The Salon de la Rose+Croix (R+C) was an annual exhibition in Paris established by the eccentric French author and critic Joséphin Péladan (1858–1918) to represent the doctrines of his Rosicrucian order—a fraternal, esoteric religious sect. Short-lived, the Salon was held from 1892 to 1897 at various gallery spaces around the city and convened Symbolist artists from Europe and the United States. Péladan preferred an enigmatic and mystical strain of Symbolism, a literary and artistic movement that was widespread by the 1890s. Symbolism rejected the secular outlook, scientific theories, and Realist aesthetics that had taken hold in the 19th century in favor of the spiritual, imaginary, and stylized. R+C artists embraced these principles and aimed to prevail over the base materiality of the physical world in a quest for the Ideal.

Participating artists varied in ideology and, to some extent, in style, but primarily employed a version of Symbolism visually characterized by sinuous lines, elongated bodies, and flattened forms. Their subject matter was allegorical, literary, mythical, or religious, replete with arcane symbols, ethereal women, androgynous beings, and monstrous creatures. They gravitated to themes such as the Greek mythological poet Orpheus, the art and precepts of the early Italian Renaissance, New Testament narratives, and female stereotypes from the threatening femme fatale to the untainted femme fragile. Cults of personality developed around certain individuals, notably Péladan himself and the German opera composer Richard Wagner, whose concept of Gesamtkunstwerk—a total work of art combining multiple mediums—inspired interdisciplinary activities at the Salon, including musical performances, theatrical productions, and lectures.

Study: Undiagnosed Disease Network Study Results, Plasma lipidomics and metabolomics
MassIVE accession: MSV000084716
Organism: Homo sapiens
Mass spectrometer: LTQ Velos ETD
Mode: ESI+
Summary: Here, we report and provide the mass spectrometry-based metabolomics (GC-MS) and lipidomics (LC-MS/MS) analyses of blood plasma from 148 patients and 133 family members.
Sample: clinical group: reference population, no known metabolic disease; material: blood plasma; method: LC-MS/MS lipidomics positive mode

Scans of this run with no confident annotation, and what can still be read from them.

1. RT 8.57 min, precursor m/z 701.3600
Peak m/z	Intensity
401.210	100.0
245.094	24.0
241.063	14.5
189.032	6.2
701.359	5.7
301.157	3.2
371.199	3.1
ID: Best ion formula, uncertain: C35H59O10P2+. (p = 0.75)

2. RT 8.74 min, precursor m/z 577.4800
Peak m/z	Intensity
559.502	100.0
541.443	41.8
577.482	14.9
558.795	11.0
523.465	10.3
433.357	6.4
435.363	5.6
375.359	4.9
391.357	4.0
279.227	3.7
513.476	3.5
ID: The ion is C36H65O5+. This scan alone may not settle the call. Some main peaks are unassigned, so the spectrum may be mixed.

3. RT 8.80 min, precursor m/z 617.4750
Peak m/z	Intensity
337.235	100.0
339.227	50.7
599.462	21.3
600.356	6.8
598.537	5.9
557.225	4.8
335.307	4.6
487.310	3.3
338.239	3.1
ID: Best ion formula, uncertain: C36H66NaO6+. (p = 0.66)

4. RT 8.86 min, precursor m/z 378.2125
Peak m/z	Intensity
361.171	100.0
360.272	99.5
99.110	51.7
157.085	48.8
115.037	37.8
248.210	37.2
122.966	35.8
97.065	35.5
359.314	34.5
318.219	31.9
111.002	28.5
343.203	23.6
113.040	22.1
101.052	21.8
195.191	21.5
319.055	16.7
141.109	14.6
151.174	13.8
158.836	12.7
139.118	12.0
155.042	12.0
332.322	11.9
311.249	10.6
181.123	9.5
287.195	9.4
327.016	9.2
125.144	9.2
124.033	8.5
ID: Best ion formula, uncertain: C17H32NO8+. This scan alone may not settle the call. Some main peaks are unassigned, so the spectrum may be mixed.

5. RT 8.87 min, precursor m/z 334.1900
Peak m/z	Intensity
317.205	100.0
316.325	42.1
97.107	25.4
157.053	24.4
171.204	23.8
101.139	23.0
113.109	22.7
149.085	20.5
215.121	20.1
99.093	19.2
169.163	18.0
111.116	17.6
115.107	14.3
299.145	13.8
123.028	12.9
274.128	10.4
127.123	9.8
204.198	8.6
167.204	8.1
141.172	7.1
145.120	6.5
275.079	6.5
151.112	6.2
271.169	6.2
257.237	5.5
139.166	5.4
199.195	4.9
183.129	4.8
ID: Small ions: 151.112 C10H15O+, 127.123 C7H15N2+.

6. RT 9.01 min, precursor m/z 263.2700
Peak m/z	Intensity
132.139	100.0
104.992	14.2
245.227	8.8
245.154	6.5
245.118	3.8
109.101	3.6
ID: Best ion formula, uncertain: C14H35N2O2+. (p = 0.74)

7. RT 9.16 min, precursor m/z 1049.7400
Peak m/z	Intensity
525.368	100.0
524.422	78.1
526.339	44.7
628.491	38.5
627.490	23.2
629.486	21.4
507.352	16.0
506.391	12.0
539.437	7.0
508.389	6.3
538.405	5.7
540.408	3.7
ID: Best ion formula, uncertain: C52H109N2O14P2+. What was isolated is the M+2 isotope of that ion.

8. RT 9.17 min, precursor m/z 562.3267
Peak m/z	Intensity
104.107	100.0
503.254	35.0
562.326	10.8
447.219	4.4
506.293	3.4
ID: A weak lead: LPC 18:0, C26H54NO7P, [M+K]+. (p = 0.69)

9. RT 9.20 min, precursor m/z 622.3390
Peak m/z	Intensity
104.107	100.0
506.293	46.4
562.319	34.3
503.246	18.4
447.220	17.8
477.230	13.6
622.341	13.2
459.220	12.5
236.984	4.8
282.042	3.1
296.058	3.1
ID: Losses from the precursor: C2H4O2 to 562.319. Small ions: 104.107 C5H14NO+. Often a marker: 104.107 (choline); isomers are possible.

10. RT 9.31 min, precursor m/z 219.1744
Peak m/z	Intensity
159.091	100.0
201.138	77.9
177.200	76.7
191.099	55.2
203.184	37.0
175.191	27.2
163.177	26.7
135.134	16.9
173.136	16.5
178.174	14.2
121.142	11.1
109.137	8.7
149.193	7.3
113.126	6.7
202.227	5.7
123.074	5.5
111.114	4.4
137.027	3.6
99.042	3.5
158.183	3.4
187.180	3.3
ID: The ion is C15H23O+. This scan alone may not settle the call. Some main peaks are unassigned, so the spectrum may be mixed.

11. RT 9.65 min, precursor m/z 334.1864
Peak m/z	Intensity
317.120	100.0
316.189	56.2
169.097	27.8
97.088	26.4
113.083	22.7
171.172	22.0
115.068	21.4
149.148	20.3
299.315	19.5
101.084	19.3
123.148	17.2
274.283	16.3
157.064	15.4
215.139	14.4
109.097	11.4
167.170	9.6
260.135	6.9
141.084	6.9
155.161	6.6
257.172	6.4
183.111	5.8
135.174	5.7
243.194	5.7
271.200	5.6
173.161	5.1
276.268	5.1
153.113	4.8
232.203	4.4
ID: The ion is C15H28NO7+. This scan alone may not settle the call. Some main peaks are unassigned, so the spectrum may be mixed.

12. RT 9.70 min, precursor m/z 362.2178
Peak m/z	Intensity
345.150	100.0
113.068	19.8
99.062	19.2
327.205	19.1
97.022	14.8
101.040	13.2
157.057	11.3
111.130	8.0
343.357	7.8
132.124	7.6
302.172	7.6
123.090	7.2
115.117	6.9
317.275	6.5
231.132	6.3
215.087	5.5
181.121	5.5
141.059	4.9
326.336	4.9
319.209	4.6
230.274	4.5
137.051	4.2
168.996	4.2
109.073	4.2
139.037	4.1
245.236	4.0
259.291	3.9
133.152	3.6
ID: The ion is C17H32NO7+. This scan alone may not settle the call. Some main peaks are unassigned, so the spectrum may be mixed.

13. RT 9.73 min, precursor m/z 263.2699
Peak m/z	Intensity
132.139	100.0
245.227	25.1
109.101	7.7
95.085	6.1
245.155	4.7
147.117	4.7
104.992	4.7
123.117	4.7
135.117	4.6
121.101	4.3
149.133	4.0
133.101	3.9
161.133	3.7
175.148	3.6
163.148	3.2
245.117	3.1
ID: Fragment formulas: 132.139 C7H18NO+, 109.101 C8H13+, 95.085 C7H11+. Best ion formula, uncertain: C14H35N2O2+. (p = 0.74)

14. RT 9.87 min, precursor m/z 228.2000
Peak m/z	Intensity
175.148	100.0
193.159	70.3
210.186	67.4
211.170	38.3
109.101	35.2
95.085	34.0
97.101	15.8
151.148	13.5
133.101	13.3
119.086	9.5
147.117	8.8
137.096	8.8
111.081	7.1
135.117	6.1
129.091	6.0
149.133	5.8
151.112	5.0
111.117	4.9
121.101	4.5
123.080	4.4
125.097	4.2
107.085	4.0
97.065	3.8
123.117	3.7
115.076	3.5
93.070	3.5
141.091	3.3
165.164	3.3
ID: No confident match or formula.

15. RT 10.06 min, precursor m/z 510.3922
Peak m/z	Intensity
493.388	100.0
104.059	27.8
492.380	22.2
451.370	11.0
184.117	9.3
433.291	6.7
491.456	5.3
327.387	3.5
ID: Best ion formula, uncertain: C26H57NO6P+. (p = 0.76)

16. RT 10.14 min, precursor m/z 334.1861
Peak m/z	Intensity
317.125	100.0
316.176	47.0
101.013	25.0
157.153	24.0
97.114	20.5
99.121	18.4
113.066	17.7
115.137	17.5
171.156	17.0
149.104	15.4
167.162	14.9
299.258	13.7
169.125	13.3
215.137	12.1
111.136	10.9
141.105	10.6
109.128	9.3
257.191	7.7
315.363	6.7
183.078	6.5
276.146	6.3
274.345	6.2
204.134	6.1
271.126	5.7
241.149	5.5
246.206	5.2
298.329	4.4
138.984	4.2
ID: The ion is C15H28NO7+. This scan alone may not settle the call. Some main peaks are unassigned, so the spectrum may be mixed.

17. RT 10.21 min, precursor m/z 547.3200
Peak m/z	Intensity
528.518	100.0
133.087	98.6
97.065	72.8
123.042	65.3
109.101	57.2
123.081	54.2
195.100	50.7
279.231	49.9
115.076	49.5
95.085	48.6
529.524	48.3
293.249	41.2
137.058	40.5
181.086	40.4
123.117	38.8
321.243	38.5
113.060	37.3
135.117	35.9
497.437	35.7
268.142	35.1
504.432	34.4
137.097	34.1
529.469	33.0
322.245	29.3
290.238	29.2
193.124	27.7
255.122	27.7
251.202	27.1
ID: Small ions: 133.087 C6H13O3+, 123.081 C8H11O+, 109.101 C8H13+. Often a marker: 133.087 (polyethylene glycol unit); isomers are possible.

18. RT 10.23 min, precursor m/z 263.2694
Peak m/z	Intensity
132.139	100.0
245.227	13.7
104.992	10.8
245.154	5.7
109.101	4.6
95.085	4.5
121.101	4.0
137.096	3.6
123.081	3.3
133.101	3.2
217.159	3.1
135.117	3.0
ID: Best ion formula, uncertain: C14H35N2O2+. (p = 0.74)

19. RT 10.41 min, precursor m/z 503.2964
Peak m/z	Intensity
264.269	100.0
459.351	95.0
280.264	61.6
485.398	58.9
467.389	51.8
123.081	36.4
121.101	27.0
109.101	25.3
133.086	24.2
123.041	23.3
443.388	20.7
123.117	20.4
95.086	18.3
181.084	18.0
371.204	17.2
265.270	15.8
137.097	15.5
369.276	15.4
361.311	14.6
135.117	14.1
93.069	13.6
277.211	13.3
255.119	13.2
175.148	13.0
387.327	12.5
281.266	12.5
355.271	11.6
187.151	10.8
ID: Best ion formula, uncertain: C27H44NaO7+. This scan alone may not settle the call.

While the Salon is little known today, during the 1890s it garnered attention and fame in the press and among the public. These exhibitions were an international crossroads for artists, some conservative, some radical, yet most seeking to underscore the spiritual dimension of art and provoke visionary states of mind in their viewers. These transcendent aspirations were carried on in the early 20th century by the pioneers of abstract painting, among them Vasily Kandinsky, František Kupka, and Piet Mondrian (key figures in the Guggenheim’s collection), who were weaned on Symbolism and owed their theories, in varying degrees, to Theosophy, an esoteric philosophy that shares Rosicrucianism’s interest in universal truths and ritual as means to divine enlightenment.

The first-ever museum presentation on the R+C, Mystical Symbolism features only works that were shown in Péladan’s Salons and evokes the unique atmosphere that he fostered. This historically inflected lens allows for a reconsideration of the complexities of Symbolism, particularly the movement’s more numinous branch. Mystical Symbolism: The Salon de la Rose+Croix in Paris, 1892–1897 is organized by Vivien Greene, Senior Curator, 19th- and Early 20th-Century Art. Support provided by Ylinka Barotto, Assistant Curator.